|a printed punctuation mark (‽), available only in some typefaces, designed to combine the question mark (?) and the exclamation point (!), indicating a mixture of query and interjection, as after a rhetorical question.|
|a screen or mat covered with a dark material for shielding a camera lens from excess light or glare.|
|polarization or polarisation (ˌpəʊləraɪˈzeɪʃən)|
|1.||the condition of having or giving polarity|
|2.||physics the process or phenomenon in which the waves of light or other electromagnetic radiation are restricted to certain directions of vibration, usually specified in terms of the electric field vector|
|polarisation or polarisation|
depolarization de·po·lar·i·za·tion (dē-pō'lər-ĭ-zā'shən)
Elimination or neutralization of polarity, as in nerve cells.
polarization po·lar·i·za·tion (pō'lər-ĭ-zā'shən)
The production or condition of polarity.
A process or state in which rays of light exhibit different properties in different directions, especially the state in which all the vibration takes place in one plane.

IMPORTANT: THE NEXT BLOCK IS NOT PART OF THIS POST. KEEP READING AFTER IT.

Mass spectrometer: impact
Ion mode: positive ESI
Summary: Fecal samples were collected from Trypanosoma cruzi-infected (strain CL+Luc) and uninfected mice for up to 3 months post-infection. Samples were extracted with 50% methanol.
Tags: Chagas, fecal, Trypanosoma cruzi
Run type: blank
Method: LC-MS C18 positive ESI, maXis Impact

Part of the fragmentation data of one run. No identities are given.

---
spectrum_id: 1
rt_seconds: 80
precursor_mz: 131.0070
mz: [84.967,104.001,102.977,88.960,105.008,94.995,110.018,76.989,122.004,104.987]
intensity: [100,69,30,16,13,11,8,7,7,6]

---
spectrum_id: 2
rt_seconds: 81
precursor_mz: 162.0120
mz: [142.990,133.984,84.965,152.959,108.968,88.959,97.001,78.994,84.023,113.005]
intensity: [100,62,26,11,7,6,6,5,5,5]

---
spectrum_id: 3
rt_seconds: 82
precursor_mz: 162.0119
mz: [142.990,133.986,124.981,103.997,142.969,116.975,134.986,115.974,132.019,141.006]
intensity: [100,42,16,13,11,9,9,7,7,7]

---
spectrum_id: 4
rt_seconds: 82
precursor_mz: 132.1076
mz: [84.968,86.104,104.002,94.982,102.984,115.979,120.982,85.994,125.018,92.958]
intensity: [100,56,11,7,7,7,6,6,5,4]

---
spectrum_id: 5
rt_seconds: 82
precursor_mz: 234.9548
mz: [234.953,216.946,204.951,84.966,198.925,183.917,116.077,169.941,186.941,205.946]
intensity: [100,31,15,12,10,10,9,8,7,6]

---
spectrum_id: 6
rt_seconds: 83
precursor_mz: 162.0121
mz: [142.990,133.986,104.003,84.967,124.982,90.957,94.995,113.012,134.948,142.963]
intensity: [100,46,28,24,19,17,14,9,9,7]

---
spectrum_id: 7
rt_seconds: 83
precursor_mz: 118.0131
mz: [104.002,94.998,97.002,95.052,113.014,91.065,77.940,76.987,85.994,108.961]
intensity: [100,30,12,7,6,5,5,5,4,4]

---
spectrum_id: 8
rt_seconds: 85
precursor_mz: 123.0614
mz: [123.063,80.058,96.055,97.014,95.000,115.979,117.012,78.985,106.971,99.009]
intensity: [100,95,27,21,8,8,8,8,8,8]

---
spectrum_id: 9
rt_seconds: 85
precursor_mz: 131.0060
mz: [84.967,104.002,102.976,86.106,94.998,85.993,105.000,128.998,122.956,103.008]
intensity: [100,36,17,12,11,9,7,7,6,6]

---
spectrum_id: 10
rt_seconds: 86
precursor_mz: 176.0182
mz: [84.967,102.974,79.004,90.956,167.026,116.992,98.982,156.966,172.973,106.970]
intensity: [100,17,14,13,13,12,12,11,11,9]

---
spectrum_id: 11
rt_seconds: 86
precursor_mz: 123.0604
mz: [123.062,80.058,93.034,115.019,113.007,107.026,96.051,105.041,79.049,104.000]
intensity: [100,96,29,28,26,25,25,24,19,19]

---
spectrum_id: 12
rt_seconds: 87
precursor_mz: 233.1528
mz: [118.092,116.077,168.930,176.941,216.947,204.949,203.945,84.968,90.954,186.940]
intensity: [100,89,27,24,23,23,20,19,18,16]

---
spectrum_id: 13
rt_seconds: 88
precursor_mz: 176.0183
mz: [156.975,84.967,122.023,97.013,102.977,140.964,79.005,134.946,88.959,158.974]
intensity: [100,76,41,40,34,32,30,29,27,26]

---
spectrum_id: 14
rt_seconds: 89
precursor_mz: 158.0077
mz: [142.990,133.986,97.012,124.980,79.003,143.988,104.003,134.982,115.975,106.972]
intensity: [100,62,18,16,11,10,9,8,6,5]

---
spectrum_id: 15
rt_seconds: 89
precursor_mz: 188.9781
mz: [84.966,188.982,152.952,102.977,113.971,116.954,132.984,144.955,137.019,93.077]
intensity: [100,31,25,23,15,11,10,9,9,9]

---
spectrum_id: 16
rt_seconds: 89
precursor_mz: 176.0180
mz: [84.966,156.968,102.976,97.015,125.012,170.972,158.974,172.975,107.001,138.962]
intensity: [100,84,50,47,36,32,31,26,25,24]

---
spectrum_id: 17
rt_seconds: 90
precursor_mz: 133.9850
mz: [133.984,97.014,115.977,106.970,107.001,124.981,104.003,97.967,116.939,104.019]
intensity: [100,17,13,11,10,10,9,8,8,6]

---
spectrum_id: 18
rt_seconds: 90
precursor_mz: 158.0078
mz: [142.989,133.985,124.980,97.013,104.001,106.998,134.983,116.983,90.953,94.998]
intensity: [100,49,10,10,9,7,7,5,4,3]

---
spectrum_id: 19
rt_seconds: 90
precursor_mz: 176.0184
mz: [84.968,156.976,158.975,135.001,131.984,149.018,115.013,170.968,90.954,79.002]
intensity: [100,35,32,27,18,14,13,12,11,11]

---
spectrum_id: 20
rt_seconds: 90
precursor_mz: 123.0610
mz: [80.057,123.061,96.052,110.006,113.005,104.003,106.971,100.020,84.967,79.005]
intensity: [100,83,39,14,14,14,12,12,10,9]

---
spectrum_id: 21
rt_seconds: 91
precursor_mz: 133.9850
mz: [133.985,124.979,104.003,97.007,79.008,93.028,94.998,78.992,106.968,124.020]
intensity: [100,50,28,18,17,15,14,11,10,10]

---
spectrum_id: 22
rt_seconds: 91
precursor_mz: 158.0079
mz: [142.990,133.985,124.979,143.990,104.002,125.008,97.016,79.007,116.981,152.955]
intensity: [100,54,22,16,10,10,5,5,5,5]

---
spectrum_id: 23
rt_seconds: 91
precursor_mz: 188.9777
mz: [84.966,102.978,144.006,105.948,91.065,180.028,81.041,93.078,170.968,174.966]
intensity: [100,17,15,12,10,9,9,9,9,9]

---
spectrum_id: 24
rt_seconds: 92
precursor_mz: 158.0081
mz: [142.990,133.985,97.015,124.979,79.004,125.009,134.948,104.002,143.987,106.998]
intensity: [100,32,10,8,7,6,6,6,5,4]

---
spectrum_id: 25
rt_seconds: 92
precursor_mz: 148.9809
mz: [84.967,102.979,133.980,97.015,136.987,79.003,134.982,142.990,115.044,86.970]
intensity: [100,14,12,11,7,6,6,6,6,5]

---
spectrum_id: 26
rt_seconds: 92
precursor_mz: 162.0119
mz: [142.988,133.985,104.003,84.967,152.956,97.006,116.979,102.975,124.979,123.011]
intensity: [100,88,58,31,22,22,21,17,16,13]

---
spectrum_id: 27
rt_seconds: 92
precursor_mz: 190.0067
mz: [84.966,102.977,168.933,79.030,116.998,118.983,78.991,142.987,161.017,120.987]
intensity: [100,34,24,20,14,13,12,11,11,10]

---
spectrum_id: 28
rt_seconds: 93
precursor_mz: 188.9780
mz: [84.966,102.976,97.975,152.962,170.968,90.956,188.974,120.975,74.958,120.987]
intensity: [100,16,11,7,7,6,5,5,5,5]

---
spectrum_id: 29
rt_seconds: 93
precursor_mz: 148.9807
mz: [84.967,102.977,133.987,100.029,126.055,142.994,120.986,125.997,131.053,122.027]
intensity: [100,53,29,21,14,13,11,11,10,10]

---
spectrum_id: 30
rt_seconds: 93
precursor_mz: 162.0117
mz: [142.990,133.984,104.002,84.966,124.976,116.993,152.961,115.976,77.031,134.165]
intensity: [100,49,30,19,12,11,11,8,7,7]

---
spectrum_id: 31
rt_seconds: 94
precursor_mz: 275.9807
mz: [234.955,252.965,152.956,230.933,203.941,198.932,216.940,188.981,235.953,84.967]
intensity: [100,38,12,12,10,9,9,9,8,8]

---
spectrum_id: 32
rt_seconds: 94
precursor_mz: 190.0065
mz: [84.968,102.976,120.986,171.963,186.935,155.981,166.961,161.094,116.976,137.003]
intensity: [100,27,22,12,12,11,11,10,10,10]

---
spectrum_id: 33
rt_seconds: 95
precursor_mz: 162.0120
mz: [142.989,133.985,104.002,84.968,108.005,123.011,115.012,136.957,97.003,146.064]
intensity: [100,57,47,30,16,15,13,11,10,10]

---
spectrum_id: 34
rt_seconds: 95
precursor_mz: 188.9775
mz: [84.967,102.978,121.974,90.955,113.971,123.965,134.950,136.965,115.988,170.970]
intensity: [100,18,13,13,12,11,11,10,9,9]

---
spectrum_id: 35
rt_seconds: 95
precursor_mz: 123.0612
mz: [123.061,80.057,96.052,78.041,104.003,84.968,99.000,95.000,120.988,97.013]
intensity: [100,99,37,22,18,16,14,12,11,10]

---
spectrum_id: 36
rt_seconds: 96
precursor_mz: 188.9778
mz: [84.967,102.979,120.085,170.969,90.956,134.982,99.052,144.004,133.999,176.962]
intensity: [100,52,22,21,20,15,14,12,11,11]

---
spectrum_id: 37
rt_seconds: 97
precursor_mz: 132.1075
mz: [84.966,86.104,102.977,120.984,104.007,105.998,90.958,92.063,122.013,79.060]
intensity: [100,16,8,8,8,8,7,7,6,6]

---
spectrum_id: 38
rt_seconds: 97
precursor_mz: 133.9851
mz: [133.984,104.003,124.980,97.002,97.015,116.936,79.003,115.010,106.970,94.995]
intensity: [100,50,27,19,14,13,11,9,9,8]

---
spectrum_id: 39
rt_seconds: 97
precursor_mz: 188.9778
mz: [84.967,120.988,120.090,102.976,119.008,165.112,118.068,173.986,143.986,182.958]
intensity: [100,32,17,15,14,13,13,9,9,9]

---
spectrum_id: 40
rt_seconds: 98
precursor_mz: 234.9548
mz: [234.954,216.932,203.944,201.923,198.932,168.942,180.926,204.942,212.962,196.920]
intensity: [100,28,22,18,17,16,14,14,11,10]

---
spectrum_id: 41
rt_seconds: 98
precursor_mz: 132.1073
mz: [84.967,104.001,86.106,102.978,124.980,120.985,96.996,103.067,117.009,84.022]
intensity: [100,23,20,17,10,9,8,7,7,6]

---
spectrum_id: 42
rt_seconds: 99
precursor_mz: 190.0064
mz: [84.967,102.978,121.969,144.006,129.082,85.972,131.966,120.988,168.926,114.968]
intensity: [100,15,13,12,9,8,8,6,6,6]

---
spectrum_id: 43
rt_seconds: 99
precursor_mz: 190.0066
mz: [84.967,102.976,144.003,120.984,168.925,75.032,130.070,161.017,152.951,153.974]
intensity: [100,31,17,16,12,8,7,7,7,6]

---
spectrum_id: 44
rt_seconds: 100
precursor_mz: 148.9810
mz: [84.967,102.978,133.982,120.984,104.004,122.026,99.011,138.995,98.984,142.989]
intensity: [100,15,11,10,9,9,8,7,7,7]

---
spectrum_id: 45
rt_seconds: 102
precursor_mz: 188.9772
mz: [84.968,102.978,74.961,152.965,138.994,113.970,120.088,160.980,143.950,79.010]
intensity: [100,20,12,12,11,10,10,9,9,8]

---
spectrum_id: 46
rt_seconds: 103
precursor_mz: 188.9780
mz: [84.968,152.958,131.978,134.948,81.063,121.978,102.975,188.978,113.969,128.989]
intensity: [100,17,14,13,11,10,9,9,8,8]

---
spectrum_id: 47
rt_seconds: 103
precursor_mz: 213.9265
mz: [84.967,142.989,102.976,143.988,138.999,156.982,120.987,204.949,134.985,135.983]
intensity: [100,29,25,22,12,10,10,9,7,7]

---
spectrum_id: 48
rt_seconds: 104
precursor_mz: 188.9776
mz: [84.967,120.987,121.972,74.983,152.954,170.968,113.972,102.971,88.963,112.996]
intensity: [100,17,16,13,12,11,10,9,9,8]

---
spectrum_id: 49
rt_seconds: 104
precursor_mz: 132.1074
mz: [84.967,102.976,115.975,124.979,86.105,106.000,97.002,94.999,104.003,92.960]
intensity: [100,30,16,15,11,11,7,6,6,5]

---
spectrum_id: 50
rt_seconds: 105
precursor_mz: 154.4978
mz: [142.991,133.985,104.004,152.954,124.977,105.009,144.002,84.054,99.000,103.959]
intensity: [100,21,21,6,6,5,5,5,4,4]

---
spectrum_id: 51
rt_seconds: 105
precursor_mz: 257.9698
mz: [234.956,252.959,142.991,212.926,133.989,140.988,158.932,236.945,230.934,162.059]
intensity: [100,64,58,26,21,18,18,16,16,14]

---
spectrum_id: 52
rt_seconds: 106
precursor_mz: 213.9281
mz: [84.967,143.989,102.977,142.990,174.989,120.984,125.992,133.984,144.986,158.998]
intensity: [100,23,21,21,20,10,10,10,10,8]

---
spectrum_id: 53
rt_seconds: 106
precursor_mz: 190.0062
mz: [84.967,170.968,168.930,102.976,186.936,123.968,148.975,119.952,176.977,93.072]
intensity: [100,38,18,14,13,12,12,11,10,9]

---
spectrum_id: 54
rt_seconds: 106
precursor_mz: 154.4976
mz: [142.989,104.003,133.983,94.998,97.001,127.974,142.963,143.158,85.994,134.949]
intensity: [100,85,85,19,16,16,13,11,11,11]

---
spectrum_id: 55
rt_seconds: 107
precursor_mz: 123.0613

The partial or complete polar separation of positive and negative electric charge in a nuclear, atomic, molecular, or chemical system.
The coating of an electrode with a thick layer of hydrogen bubbles, with the result that the flow of current is weakened or arrested.
The development of differences in potential between two points in living tissues, as between the inside and outside of the cell wall.
|polarization (pō'lər-ĭ-zā'shən) Pronunciation Key
In politics, the grouping of opinions around two extremes: “As the debate continued, the union members were polarized into warring factions.”
Note: Reflected light, such as the light that produces glare on a sunny day, is polarized so that the electrical field is parallel to the ground. Some sunglasses are designed to take advantage of this property by blocking out that particular polarization while allowing other light to come through.